The Native American Indians are studied in the Autumn Term of Year 8. We focus on two main culture areas: The North West Coast Indians such as the Kwakiutl and Haida, and the Indians of the Plains such as the Lakota Sioux and the Cheyenne.
The Native Peoples of North America have a history rich in legend and culture, which still survives today despite the actions of the US Government.
On this page you will find links to sites to help you with your research. You can visit Virtual Museums and see primary artifacts, as well as sites created by experts on the topic.
A good place to start is First Americans a site created by US students.
The Indians of the Plains are possibly the most well-known of all the culture areas because of the Hollywood movies. However not many people know that before the European invaders introduced the horse to North America, the Plains peoples lived in a settled, agricultural lifestyle.
Their nomadic lifestyle meant that they lived in temporary homes called tepees. You can read short history of the Sioux nation, the most well-known of the Plains tribes, and visit other nations such as the Old Crow, the Pawnee, the Comanche and the Northern Cree.
The Luxton Museum of the Plains is a great place to see artifacts. You can learn some Cree Hand Signals or see the games that they played, like lacrosse.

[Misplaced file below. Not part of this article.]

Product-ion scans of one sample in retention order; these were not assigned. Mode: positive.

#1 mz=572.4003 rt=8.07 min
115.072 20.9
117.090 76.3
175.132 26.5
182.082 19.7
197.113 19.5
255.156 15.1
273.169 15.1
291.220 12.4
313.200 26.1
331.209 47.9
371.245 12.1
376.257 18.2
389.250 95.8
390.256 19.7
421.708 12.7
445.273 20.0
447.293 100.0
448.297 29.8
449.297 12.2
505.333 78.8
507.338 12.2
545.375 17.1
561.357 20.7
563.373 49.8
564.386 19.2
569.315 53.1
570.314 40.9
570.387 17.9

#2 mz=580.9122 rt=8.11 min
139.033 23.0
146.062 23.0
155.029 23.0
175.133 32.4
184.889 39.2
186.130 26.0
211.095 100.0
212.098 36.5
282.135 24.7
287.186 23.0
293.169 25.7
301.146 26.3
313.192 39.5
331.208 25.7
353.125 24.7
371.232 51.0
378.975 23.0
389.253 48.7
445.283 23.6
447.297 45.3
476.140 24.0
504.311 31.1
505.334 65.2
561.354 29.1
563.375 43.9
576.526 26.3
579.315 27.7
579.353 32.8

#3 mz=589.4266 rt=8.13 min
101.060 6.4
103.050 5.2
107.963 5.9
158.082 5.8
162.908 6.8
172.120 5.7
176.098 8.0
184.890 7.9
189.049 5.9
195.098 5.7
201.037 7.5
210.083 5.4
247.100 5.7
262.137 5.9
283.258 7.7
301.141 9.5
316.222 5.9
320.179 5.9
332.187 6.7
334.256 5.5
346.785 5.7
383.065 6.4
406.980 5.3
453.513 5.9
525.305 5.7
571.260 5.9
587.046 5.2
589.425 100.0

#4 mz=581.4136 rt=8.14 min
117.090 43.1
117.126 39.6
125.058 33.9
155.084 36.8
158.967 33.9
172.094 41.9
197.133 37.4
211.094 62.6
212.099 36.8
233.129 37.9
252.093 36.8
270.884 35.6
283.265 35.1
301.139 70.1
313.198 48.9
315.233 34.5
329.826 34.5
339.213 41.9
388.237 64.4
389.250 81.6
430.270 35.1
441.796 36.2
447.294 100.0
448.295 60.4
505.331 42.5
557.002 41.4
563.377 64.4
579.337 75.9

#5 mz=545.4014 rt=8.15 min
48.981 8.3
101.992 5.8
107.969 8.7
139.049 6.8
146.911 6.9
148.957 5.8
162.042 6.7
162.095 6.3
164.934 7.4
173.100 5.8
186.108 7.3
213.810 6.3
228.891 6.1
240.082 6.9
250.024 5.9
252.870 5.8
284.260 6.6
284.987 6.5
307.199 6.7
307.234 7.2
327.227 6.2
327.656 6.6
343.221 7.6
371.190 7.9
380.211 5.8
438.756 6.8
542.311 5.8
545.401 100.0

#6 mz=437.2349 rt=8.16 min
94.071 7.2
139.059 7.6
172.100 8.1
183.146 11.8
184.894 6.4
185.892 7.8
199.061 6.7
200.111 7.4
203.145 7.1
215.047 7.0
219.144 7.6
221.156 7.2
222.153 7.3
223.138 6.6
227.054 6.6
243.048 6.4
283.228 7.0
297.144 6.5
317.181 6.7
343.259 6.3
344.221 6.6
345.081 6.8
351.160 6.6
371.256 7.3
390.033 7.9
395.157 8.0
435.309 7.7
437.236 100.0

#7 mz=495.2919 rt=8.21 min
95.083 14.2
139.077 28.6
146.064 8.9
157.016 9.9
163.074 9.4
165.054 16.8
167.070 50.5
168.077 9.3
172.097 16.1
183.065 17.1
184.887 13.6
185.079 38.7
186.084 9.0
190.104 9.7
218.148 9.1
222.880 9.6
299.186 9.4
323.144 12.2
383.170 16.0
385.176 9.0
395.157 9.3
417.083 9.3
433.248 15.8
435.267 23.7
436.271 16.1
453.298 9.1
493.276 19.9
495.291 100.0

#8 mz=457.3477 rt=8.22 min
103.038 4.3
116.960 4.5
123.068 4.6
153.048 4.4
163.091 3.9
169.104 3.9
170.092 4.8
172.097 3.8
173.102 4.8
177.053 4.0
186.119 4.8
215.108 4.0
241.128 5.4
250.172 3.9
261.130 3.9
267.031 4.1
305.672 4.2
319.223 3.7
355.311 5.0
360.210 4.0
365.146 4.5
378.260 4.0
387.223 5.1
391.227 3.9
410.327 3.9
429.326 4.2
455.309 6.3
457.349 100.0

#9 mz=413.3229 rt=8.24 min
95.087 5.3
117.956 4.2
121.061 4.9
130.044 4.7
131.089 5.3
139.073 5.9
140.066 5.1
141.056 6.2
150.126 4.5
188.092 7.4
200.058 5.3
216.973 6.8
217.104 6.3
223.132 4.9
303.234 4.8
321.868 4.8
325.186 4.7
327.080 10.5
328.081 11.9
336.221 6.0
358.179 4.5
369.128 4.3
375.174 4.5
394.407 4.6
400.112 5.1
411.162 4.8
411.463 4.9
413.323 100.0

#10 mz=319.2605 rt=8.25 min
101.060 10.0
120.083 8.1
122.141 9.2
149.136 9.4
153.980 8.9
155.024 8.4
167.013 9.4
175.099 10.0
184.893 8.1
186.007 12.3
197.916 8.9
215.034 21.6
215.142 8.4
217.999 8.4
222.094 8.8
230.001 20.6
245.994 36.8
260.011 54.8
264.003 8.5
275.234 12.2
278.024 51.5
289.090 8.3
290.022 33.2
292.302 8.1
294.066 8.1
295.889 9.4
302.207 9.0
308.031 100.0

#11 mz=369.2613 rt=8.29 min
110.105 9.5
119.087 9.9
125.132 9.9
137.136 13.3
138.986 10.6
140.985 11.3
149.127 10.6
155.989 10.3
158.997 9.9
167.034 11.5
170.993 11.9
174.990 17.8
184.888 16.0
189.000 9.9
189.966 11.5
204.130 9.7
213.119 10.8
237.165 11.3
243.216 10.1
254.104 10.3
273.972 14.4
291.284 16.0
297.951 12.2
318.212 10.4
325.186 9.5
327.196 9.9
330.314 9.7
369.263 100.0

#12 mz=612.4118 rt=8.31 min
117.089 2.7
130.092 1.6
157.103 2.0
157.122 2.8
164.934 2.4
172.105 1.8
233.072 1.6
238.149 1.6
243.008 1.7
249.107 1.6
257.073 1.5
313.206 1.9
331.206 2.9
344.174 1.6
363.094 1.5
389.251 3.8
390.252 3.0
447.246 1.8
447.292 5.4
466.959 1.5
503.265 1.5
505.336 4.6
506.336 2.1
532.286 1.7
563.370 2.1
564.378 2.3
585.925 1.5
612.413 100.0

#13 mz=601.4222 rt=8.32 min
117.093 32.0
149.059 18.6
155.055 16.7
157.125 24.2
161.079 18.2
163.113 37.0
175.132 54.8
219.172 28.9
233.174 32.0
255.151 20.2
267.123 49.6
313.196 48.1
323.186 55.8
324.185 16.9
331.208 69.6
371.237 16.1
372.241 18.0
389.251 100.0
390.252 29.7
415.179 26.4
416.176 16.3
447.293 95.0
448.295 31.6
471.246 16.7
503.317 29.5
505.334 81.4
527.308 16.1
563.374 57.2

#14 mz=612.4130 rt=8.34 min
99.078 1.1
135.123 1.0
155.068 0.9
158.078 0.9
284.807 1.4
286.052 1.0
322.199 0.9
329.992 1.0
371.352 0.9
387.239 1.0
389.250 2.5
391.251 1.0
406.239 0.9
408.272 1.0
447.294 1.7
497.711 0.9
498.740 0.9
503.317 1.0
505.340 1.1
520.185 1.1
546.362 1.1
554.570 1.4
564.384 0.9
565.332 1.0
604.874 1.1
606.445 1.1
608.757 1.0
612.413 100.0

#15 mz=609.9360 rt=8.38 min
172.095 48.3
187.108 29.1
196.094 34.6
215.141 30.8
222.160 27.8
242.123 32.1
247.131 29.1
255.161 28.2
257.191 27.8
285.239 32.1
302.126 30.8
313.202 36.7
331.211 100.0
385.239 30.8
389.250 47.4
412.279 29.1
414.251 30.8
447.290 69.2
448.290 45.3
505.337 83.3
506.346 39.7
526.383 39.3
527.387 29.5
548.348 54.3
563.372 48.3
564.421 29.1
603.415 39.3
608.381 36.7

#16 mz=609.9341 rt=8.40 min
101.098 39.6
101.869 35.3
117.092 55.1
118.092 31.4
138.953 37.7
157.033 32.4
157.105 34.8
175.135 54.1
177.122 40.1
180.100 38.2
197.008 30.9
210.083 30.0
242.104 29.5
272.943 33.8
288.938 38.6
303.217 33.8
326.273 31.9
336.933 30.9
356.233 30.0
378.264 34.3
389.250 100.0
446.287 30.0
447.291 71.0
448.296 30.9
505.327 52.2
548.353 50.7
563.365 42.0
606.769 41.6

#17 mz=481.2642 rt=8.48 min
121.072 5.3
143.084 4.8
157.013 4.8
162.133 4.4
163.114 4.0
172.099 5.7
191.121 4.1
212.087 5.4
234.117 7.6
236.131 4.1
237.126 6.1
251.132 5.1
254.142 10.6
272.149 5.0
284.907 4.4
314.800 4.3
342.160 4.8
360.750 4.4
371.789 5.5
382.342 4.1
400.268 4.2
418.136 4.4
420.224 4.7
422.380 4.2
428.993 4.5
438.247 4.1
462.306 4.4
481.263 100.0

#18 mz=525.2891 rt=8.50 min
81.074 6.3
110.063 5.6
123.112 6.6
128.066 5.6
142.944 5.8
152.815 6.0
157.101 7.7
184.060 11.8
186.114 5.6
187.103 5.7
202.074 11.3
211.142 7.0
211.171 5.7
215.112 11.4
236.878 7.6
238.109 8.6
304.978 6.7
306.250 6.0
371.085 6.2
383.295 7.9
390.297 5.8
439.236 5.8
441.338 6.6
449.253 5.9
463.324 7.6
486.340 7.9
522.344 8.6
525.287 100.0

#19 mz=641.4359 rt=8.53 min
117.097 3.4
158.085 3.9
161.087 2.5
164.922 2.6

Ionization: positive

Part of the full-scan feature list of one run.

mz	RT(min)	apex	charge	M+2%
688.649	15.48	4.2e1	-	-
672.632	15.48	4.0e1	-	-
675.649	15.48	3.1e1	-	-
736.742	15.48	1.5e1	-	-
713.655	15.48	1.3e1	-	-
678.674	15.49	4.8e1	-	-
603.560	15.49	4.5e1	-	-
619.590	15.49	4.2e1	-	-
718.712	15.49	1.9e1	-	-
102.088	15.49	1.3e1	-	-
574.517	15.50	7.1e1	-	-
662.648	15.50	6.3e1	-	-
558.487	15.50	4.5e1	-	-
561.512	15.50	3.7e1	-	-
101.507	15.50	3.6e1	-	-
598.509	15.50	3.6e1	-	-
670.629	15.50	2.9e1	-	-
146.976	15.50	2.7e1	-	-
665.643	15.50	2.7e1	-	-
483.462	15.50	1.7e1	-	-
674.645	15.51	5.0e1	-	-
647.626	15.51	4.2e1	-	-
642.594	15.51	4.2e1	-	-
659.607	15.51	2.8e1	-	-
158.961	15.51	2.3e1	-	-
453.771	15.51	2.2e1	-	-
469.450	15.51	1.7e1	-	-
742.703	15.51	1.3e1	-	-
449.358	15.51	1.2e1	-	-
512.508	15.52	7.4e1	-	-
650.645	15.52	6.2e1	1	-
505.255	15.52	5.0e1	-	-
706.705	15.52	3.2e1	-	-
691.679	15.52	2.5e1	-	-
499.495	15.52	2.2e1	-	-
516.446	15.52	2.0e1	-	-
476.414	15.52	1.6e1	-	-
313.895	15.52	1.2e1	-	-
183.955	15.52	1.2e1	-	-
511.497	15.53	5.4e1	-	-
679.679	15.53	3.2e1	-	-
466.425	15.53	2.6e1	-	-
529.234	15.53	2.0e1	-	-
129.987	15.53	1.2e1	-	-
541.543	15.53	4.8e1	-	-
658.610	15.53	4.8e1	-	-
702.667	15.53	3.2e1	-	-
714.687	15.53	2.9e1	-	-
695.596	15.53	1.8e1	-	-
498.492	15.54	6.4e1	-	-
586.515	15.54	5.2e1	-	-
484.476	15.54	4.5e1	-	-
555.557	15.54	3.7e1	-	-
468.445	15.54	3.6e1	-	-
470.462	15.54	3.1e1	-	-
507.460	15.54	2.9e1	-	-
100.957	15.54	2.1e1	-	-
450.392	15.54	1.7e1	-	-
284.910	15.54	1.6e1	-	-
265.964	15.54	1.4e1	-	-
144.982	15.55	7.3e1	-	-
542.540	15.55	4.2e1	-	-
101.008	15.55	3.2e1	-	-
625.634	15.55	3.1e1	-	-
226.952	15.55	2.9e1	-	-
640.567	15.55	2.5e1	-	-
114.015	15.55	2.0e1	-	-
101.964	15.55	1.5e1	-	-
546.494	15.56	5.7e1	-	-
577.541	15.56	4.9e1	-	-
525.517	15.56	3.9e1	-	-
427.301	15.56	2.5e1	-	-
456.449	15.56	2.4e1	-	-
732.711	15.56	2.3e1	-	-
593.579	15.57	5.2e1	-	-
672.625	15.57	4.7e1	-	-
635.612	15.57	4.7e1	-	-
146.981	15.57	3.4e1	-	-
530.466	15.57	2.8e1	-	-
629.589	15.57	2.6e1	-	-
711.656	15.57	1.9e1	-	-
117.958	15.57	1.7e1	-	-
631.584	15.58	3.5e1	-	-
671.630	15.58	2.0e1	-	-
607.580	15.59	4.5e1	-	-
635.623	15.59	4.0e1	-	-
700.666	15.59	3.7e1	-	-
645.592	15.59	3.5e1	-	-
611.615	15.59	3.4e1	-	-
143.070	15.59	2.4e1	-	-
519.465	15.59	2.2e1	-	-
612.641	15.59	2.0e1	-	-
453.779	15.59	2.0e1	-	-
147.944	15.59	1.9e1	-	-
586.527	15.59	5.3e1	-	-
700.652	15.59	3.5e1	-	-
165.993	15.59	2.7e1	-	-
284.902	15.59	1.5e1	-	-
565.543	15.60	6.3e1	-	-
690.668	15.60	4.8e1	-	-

The Sundance is an often misunderstood ritual, as seen in the film ‘A Man Called Horse’. Read an eyewitness account of the ceremony.
In 1876 the United States government declared war on the Lakota Sioux to gain control of the Black Hills area where gold was found. At the Battle of Little Bighorn, the combined forces of the Indians led by Crazy Horse, Sitting Bull and Gall defeated the US Cavalry led by General George Custer. For years, the US Government called this a massacre, or ‘Custer’s Last Stand’, instead of a fair battle.
You can compare two paintings and see what you think.
One thing is for certain, the American army got its vengeance at the Massacre at Wounded Knee, where the hopes of freedom for the Plains Indians were cruelly destroyed forever.
The struggle for civil rights continues with the campaign to free Leonard Peltier the leader of the American Indian Movement.
North West Coast
My favourite site is Haida – Spirits of the Sea, a lovely looking site from Canada. This site is a colourful insight into the life of the ‘Fishing Indians’. Next, take a virtual tour of Haida and Tsimshian life at The Grand Hall and see what the houses were like.
There are more artifacts to see at the Canadian Museum of Civilisation such as weapons, clothes and canoes. You can see more Bone Snow Knives at the Royal Ontario Museum.
But the most famous things about the North West Indians are the Totem Poles.
Read a story about The First Totem Pole then do some research into their history. See a photo of a real Tlingit Totem. Once you have done that, read the History of the NW Indians to become a real expert!